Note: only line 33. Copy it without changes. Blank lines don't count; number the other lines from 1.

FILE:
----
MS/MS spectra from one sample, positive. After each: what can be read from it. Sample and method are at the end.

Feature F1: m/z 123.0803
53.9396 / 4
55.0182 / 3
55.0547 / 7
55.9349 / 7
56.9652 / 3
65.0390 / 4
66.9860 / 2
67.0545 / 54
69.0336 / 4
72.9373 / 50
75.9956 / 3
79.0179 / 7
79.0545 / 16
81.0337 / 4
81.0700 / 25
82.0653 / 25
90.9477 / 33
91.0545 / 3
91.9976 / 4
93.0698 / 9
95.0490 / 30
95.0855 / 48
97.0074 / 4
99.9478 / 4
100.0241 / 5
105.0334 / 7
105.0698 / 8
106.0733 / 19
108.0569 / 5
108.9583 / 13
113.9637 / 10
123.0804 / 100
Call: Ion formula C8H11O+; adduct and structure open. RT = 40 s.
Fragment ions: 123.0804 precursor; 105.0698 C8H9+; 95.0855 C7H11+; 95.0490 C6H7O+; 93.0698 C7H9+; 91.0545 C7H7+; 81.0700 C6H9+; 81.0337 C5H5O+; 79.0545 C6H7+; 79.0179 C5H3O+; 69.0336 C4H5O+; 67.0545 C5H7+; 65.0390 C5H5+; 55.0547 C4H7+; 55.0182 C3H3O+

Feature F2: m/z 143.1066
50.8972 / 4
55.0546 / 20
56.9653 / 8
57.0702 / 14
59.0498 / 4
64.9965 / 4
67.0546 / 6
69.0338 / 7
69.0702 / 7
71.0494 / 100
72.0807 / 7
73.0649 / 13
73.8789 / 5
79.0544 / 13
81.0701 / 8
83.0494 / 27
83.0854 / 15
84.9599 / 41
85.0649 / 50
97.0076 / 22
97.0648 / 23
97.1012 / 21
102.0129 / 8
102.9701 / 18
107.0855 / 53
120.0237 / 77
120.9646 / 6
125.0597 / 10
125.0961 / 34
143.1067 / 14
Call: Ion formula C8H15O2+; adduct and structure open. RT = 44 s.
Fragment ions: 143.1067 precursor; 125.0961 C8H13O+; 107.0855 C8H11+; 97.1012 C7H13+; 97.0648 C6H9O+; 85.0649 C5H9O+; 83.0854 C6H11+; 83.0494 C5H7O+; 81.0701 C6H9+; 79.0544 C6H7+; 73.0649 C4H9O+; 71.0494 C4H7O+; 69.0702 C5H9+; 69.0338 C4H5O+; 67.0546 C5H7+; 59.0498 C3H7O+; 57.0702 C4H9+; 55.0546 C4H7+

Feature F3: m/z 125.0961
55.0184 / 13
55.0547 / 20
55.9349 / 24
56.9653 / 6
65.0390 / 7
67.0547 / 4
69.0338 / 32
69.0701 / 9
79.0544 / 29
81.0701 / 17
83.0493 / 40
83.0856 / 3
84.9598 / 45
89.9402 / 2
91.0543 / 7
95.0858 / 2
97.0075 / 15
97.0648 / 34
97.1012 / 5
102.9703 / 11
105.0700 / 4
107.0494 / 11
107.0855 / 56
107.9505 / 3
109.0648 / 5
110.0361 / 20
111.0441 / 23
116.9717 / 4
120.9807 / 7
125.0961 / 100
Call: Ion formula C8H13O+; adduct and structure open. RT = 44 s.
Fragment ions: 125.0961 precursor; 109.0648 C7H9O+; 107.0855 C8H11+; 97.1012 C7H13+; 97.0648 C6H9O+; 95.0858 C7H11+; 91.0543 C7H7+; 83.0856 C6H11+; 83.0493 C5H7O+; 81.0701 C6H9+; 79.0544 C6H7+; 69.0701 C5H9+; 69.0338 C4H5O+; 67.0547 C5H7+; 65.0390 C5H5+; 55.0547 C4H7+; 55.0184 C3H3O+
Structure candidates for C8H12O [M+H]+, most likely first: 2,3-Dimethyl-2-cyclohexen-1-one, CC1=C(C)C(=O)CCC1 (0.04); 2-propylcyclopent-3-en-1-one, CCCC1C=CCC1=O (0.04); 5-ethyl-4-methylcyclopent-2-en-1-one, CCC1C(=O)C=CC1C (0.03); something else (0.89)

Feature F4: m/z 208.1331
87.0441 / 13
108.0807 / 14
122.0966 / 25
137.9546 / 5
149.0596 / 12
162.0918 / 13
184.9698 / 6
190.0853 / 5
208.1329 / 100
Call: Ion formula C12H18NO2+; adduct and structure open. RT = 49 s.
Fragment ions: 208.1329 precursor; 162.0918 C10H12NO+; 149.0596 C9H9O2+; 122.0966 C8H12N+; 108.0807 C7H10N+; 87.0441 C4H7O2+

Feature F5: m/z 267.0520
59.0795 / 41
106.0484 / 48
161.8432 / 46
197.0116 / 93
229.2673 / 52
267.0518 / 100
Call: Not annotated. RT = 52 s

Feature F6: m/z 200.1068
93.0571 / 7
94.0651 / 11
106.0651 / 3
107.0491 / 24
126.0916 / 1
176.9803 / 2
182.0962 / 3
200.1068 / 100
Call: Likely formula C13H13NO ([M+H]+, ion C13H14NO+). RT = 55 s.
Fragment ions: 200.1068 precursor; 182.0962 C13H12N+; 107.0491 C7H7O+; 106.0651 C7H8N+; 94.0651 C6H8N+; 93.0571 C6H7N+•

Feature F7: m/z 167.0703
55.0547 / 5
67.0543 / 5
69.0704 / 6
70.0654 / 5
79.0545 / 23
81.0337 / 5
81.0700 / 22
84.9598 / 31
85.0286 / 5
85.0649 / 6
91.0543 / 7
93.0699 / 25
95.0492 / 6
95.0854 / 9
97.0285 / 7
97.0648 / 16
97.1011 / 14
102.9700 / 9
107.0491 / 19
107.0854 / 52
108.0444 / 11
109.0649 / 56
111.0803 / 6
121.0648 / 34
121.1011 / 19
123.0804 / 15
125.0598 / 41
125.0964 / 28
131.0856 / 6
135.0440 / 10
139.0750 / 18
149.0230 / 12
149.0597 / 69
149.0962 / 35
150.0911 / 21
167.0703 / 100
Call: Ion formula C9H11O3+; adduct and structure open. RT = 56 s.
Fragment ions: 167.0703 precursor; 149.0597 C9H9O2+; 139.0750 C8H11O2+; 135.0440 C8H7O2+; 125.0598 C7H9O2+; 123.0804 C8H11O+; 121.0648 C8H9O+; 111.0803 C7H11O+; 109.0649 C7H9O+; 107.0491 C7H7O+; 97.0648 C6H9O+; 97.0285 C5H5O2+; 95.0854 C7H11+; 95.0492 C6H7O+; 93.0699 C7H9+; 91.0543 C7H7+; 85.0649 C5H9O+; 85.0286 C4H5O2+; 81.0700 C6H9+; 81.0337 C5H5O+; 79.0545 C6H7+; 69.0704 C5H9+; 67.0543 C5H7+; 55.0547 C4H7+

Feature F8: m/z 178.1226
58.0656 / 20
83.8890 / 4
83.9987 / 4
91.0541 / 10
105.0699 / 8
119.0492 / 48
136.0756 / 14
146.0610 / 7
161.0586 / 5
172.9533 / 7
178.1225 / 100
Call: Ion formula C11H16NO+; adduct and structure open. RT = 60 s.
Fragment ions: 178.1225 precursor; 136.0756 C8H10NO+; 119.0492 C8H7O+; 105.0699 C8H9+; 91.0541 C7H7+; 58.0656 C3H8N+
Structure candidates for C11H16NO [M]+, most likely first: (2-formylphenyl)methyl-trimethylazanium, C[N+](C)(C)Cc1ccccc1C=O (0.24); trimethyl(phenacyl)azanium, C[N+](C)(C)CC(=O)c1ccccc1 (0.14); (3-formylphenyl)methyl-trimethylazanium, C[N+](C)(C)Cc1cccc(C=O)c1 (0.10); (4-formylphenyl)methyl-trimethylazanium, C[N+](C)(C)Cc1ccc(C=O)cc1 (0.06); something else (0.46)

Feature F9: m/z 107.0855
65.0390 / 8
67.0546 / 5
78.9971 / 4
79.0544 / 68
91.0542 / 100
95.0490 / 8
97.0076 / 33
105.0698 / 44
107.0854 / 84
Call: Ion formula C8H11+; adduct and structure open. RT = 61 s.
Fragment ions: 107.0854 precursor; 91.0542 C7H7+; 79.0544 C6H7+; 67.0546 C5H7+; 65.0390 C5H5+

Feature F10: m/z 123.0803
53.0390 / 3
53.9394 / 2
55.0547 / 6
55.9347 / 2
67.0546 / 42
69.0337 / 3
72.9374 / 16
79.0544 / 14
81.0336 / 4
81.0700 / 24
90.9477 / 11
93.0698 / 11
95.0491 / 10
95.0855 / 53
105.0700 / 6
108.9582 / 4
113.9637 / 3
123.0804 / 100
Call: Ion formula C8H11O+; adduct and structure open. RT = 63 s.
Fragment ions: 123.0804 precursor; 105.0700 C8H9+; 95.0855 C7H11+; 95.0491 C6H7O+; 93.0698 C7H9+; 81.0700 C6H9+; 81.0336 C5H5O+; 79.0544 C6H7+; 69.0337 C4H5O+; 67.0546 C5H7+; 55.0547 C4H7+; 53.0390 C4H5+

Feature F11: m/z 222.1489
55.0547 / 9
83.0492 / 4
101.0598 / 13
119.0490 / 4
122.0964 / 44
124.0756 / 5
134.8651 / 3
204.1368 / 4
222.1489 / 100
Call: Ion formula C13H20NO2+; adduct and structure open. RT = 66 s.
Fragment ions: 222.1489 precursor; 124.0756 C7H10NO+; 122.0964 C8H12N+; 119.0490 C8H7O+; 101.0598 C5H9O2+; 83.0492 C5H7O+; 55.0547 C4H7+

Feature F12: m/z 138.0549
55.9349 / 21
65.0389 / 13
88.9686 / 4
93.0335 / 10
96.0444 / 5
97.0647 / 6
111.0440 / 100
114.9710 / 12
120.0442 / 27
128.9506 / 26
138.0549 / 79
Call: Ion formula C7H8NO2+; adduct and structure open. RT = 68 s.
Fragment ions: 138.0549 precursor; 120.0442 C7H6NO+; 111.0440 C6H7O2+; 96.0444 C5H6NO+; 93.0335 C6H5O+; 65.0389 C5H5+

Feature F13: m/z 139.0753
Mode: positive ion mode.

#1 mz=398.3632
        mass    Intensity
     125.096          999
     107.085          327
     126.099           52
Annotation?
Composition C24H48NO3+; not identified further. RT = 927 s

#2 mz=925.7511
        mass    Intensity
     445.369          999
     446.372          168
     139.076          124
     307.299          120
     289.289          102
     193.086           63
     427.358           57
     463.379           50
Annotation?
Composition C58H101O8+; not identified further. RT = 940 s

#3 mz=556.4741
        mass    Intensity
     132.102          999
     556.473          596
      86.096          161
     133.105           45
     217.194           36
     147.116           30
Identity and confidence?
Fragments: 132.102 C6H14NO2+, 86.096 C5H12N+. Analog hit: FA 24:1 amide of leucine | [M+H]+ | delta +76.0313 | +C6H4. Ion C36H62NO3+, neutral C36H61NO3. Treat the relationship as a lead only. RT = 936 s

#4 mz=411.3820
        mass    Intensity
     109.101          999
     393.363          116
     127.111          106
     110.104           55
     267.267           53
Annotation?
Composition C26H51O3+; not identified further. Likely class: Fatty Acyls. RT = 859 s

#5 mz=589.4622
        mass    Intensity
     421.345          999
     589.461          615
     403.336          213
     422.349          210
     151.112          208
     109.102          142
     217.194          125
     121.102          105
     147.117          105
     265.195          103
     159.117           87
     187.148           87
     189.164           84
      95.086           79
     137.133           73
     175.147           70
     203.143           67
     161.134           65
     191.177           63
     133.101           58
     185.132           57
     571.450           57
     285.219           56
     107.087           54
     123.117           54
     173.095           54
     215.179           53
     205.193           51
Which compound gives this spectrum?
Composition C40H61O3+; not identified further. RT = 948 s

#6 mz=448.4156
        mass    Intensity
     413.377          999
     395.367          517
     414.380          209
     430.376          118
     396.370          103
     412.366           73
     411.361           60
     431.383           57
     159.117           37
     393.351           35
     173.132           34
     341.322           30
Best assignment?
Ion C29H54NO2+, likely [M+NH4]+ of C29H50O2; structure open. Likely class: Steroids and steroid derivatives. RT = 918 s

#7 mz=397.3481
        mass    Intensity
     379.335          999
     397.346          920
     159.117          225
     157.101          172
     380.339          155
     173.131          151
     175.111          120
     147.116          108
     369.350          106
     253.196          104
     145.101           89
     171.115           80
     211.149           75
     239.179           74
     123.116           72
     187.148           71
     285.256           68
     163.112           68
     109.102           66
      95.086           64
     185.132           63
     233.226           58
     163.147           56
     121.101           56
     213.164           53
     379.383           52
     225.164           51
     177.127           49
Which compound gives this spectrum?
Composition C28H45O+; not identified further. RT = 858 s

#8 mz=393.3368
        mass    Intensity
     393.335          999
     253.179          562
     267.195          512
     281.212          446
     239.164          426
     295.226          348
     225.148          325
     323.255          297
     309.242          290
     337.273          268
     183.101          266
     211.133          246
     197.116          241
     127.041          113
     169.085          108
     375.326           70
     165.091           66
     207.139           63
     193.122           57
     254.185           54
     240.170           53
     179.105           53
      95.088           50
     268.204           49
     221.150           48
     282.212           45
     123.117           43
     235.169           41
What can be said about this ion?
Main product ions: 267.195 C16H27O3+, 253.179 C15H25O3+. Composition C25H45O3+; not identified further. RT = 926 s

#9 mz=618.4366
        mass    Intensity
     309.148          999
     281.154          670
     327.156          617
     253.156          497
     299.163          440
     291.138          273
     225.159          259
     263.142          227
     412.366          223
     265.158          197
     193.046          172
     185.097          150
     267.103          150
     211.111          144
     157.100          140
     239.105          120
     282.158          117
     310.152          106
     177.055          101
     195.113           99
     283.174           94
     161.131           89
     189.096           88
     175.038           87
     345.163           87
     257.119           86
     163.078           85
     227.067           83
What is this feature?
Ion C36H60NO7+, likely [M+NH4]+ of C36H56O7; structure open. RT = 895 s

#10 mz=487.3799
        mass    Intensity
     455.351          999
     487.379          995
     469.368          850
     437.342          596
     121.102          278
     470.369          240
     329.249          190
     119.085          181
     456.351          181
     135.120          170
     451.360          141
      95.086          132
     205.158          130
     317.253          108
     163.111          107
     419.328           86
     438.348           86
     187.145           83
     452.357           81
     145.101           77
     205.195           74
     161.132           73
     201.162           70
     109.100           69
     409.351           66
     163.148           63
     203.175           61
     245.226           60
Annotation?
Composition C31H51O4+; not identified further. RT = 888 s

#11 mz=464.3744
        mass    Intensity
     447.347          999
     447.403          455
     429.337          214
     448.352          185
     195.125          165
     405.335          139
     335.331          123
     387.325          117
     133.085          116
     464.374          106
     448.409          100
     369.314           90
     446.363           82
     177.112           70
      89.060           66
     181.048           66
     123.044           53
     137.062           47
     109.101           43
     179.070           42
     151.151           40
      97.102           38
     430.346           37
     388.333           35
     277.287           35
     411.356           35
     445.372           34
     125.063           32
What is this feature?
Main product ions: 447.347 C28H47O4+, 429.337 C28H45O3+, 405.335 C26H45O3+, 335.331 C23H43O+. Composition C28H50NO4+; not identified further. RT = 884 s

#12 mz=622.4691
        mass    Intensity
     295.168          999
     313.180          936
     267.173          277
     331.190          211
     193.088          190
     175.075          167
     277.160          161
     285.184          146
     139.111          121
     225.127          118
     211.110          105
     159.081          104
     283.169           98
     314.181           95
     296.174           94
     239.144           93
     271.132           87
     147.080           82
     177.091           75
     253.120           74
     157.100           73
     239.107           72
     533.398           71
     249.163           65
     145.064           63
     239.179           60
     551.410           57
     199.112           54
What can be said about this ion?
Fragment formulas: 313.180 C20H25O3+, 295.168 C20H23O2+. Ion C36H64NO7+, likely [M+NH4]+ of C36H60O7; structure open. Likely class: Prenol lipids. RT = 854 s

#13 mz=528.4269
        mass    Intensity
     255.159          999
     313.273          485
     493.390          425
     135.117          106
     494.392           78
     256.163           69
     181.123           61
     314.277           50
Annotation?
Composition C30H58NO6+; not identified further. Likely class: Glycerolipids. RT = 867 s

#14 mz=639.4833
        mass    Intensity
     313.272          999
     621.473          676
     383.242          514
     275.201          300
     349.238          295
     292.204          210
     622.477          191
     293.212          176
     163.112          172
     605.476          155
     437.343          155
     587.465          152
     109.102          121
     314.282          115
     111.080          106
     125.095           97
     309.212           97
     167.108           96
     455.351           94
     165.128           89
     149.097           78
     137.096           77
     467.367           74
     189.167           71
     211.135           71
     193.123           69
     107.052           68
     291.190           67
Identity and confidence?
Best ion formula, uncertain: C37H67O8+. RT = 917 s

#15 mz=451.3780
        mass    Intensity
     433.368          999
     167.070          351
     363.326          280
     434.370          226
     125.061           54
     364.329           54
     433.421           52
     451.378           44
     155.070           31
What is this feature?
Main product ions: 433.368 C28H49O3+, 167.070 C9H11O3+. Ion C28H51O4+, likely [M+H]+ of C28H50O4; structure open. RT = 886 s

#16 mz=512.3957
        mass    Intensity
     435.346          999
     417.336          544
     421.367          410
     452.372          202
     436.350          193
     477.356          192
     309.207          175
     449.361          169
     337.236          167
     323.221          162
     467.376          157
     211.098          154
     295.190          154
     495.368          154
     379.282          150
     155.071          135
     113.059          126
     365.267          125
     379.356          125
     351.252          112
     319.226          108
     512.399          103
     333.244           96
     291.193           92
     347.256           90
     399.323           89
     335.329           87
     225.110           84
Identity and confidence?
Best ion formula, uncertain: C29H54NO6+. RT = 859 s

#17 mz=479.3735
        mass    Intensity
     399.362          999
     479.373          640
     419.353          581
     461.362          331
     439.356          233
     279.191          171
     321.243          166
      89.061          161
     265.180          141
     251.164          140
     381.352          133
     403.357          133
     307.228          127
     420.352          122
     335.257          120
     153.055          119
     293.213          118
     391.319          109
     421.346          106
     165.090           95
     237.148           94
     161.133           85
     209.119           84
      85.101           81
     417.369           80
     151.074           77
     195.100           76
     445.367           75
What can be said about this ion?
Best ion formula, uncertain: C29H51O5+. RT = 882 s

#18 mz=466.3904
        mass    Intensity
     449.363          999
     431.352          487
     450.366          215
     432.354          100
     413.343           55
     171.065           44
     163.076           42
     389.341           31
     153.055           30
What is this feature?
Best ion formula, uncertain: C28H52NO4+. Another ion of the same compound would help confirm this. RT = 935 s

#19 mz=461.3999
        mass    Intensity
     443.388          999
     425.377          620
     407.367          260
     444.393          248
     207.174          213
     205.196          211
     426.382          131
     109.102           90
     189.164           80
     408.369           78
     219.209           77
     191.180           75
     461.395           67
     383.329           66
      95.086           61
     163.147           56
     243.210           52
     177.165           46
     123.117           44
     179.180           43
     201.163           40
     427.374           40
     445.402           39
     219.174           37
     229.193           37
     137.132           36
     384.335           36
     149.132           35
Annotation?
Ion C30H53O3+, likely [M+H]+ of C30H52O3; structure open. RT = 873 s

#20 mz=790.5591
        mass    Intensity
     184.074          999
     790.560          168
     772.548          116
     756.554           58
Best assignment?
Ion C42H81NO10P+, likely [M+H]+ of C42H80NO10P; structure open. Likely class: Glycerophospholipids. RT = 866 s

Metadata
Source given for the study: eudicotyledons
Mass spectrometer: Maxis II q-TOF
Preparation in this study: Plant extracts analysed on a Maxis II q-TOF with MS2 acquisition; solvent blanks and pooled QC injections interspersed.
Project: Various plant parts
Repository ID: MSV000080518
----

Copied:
113.9637 / 10